works best if you have your editorial staff attend the selected sessions and
figure out which ones will translate into content for your publication. It also
helps to weed out presenters who were less than stellaróyou may not want to
showcase their content in your publication, especially if itís unlikely that their
content will translate well in a new format.
Add an editorís note at the beginning or the end of the
piece letting the readers know that this topic was first discussed at your conference,
webinar, etc. I have used this approach for years, and our publications have
received many excellent articles.
4. When you have a
hot topic of discussion, ask the speaker or panelists to write blog posts about
it before the event. There is always some piece of relevant information
that speakers wish they could include, but canít because of time constraints or
because it diverts from the subject a little too much. Not only is this a good
way to showcase the content, but also it creates buzz about your event and may
even increase the numbers from last-minute registrations or day-pass registrants.
5. Cross-promote your
education event through Twitter. If your members are into social media (especially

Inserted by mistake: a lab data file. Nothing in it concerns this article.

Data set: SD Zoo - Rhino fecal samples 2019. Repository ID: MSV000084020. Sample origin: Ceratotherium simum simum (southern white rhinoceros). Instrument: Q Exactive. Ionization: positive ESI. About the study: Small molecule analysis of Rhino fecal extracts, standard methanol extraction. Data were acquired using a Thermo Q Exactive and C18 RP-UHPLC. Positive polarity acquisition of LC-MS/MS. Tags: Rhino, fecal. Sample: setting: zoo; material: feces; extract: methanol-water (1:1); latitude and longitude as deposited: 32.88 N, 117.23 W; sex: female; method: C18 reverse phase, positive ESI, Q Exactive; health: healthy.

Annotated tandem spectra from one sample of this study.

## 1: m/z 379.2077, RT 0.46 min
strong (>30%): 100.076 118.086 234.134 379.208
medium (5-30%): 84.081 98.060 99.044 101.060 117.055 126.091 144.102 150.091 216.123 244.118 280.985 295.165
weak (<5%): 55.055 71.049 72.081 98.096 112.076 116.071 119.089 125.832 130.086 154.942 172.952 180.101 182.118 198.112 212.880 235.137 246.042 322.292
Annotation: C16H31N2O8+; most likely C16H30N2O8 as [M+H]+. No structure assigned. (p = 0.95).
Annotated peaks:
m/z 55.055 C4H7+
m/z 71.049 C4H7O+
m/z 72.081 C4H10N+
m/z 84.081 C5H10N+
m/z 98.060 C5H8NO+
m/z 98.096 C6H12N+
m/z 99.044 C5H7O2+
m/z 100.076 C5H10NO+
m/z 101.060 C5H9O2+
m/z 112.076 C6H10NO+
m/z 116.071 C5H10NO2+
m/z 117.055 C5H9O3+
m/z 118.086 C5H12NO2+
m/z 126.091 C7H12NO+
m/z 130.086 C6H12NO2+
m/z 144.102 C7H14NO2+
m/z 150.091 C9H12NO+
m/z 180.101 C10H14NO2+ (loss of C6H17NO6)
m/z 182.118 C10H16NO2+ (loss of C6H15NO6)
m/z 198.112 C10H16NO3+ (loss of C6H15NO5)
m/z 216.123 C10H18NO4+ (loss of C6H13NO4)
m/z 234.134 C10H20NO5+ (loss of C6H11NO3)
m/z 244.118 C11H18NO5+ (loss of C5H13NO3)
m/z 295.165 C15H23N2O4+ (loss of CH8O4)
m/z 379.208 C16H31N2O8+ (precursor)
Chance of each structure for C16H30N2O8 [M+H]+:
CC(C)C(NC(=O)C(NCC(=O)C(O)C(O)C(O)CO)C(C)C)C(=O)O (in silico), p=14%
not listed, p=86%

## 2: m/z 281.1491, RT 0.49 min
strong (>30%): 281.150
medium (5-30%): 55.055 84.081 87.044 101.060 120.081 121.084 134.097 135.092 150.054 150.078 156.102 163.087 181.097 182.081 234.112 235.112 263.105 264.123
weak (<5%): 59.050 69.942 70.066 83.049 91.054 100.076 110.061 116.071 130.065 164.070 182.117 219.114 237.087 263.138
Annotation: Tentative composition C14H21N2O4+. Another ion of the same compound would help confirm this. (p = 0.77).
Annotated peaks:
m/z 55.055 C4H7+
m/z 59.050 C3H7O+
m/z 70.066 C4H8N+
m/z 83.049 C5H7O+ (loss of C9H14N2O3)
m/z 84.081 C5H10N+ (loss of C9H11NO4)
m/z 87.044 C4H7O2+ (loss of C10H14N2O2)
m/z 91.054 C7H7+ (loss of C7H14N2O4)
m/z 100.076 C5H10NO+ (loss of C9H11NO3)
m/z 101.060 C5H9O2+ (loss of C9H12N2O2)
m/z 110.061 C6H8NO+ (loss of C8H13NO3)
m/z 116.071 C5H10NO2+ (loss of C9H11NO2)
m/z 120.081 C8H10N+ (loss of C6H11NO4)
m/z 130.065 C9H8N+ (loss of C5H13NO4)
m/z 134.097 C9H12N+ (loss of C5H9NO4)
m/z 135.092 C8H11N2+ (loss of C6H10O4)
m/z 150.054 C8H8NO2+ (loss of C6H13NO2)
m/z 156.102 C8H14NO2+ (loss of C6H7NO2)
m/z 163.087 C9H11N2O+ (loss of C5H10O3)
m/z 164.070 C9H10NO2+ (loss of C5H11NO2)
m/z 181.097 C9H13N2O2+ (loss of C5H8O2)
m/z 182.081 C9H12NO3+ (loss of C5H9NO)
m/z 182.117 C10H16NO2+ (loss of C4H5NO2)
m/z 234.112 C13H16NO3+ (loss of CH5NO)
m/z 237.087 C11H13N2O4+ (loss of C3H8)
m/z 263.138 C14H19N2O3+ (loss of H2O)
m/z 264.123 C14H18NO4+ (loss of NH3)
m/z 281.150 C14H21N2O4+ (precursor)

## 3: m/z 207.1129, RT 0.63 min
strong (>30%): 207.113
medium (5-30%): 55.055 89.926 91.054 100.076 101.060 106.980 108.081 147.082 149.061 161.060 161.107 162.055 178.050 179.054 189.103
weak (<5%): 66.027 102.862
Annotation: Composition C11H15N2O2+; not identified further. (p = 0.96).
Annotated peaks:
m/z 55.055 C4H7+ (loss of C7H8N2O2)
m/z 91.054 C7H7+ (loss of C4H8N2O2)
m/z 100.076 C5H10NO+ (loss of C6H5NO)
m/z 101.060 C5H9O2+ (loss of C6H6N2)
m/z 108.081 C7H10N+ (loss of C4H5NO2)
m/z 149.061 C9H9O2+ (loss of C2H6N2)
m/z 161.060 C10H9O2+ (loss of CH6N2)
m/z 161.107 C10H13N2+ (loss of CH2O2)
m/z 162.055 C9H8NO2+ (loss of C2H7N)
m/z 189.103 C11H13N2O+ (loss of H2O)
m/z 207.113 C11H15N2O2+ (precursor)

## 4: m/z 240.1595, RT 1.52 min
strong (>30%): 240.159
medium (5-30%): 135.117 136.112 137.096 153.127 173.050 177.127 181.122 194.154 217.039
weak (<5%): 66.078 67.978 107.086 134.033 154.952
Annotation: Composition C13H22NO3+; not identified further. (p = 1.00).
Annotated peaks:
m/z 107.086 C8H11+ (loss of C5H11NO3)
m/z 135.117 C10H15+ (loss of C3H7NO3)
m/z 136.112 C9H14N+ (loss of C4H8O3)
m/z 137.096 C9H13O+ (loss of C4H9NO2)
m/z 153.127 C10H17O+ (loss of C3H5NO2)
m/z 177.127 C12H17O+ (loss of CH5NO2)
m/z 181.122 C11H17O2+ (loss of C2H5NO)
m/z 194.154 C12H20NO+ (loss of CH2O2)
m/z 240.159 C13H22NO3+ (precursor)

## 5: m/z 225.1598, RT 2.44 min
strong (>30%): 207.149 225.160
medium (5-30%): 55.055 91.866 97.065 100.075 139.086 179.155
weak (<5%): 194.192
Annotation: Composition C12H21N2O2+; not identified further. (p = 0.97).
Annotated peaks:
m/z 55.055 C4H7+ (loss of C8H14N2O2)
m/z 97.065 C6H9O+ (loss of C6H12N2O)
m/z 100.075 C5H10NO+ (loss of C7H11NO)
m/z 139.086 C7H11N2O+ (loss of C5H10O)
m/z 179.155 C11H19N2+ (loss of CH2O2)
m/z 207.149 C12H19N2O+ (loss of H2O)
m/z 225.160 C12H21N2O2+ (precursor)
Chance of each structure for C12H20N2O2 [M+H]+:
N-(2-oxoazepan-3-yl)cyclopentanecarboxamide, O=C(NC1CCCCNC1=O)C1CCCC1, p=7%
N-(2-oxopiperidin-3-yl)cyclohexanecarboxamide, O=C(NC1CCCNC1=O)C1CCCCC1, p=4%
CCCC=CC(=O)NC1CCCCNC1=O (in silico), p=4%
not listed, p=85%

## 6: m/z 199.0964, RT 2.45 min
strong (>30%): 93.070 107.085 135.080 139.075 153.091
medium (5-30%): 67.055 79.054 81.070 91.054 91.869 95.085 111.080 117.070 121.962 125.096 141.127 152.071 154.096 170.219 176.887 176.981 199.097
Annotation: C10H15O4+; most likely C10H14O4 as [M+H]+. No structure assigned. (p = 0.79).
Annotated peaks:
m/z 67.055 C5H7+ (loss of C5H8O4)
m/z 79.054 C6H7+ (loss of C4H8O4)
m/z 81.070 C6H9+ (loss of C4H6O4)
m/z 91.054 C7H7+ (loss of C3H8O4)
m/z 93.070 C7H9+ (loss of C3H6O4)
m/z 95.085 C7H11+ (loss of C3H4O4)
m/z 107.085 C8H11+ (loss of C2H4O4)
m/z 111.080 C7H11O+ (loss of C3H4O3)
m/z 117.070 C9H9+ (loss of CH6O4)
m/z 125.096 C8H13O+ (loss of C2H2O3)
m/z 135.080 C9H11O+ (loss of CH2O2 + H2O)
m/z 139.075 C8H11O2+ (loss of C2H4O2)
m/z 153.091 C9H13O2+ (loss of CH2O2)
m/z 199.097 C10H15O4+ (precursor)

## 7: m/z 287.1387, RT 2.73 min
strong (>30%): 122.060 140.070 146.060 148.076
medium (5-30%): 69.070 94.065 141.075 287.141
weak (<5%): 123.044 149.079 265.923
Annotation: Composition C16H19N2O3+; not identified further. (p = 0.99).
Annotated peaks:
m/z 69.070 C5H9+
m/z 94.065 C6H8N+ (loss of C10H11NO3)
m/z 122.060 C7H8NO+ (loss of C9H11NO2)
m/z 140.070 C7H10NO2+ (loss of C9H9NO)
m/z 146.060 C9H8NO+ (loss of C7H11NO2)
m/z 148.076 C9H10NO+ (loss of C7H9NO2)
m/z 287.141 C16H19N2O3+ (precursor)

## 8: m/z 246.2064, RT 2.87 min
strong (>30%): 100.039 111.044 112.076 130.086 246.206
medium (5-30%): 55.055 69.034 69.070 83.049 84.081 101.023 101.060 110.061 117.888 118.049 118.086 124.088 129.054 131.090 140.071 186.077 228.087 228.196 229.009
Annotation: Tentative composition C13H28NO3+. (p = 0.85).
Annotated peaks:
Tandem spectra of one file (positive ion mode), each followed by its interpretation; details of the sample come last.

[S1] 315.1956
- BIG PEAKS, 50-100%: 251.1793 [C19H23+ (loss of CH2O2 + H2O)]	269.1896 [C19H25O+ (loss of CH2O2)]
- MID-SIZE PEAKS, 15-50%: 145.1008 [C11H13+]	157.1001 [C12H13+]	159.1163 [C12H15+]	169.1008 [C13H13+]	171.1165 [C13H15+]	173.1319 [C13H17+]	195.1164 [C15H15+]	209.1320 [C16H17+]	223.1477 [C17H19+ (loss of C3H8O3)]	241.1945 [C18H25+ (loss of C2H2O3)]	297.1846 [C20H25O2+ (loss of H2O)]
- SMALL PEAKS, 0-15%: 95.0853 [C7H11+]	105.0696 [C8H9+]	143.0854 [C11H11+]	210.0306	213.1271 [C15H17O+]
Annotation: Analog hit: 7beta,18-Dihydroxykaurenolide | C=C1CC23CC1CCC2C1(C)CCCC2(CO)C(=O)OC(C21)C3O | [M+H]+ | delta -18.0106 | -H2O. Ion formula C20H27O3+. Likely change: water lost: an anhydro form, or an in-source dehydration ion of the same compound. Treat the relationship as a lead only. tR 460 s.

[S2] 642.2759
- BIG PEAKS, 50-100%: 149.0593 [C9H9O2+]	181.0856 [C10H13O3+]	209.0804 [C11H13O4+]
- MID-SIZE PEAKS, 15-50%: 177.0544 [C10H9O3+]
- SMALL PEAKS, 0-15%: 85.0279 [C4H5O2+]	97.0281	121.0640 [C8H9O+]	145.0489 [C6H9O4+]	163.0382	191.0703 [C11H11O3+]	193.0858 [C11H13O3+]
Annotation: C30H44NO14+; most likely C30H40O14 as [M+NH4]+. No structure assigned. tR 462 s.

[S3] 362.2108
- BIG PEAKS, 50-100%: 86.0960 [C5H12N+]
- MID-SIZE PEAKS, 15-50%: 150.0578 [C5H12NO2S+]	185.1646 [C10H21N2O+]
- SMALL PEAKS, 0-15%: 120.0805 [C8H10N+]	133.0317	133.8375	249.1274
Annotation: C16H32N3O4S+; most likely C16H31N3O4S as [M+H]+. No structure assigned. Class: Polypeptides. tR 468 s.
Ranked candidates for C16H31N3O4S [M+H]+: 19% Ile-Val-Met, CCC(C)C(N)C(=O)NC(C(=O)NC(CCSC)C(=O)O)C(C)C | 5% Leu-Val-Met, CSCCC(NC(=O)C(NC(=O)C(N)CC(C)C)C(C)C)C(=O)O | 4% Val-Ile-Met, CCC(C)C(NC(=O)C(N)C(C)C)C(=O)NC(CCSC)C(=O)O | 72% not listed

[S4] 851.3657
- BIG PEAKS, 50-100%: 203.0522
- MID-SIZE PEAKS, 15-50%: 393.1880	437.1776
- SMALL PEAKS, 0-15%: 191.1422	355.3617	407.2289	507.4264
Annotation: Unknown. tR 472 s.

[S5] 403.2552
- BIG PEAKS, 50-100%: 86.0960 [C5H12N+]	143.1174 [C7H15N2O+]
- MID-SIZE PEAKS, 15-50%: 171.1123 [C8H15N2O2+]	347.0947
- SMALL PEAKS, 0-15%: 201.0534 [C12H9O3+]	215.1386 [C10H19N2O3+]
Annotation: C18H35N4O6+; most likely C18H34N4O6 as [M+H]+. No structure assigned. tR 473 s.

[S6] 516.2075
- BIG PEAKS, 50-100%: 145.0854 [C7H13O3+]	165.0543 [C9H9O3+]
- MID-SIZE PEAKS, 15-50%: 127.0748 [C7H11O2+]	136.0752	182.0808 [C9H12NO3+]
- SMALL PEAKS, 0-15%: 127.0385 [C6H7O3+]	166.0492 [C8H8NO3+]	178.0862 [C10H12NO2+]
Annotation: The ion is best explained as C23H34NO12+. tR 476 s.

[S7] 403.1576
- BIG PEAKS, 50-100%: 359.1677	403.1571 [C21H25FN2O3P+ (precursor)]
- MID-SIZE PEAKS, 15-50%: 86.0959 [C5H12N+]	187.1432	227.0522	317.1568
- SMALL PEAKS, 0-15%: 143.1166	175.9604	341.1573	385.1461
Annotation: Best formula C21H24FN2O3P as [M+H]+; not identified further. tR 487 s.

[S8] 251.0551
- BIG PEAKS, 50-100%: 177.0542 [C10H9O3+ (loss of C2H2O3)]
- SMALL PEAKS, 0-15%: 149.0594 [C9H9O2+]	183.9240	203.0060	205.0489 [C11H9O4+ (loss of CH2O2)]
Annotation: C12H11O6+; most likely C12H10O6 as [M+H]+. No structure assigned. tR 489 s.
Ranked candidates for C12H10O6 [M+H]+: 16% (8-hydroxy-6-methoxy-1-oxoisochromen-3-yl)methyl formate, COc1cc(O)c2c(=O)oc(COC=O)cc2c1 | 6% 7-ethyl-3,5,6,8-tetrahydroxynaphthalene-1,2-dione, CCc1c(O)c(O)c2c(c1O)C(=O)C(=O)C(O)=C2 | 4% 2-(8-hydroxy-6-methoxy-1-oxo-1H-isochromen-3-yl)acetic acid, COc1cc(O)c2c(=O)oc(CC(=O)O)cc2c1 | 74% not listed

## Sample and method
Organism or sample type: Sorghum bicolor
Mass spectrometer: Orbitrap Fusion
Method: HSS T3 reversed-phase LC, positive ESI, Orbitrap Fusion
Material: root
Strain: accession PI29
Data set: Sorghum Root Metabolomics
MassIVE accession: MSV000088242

Twitter), and they have fast fingers, ask them which sessions they would
consider covering for you. This approach works best live, but after the event,
consider picking out the top five or 10 tweets from the meeting and using that
information as a sidebar to post-event coverage. The great thing about this
approach is that you are covering yet another session that may not be covered
any other traditional way. Itís yet another insight into the education content
that your meetings and events offer.
6. Additional ideas might include videos,
executive summaries, testimonials, infographics and more.
planning and scheduling can yield good video clips from members when they are
onsite and give you a way to enhance content in your digital publications.
summariesóCertain content, ideas, or discussions can be repurposed and
shared as resources for attendees as well as those who were unable to attend. Think
of this as a note-taking service or perhaps even enhance these notes with new
information to make them that much more useful.
sample content, learning outcomes, ROI, and testimonials in next yearís event-marketing
materials to make the promotion that much more compelling. When considering
whether or not to attend an event, members always want to know whatís in it for
mediaóConsider year-round opportunities to position your annual meeting instead
of only focusing on it during the two or three months leading up to the
conference; keep the conversations going.
repackaging content into an infographic or other visually interesting format to
help members and attendees digest and share information in a new way.
Even if you cannot implement all of these ideas, pick one
that you know will work with your membership and is doable within any internal
constraints you may have. Starting small is the first step to yielding better
results for your educational events and your content.
Kim Howard, CAE, is an award-winning publisher and president
of Write Communications,
LLC. She is the immediate past president of Association Media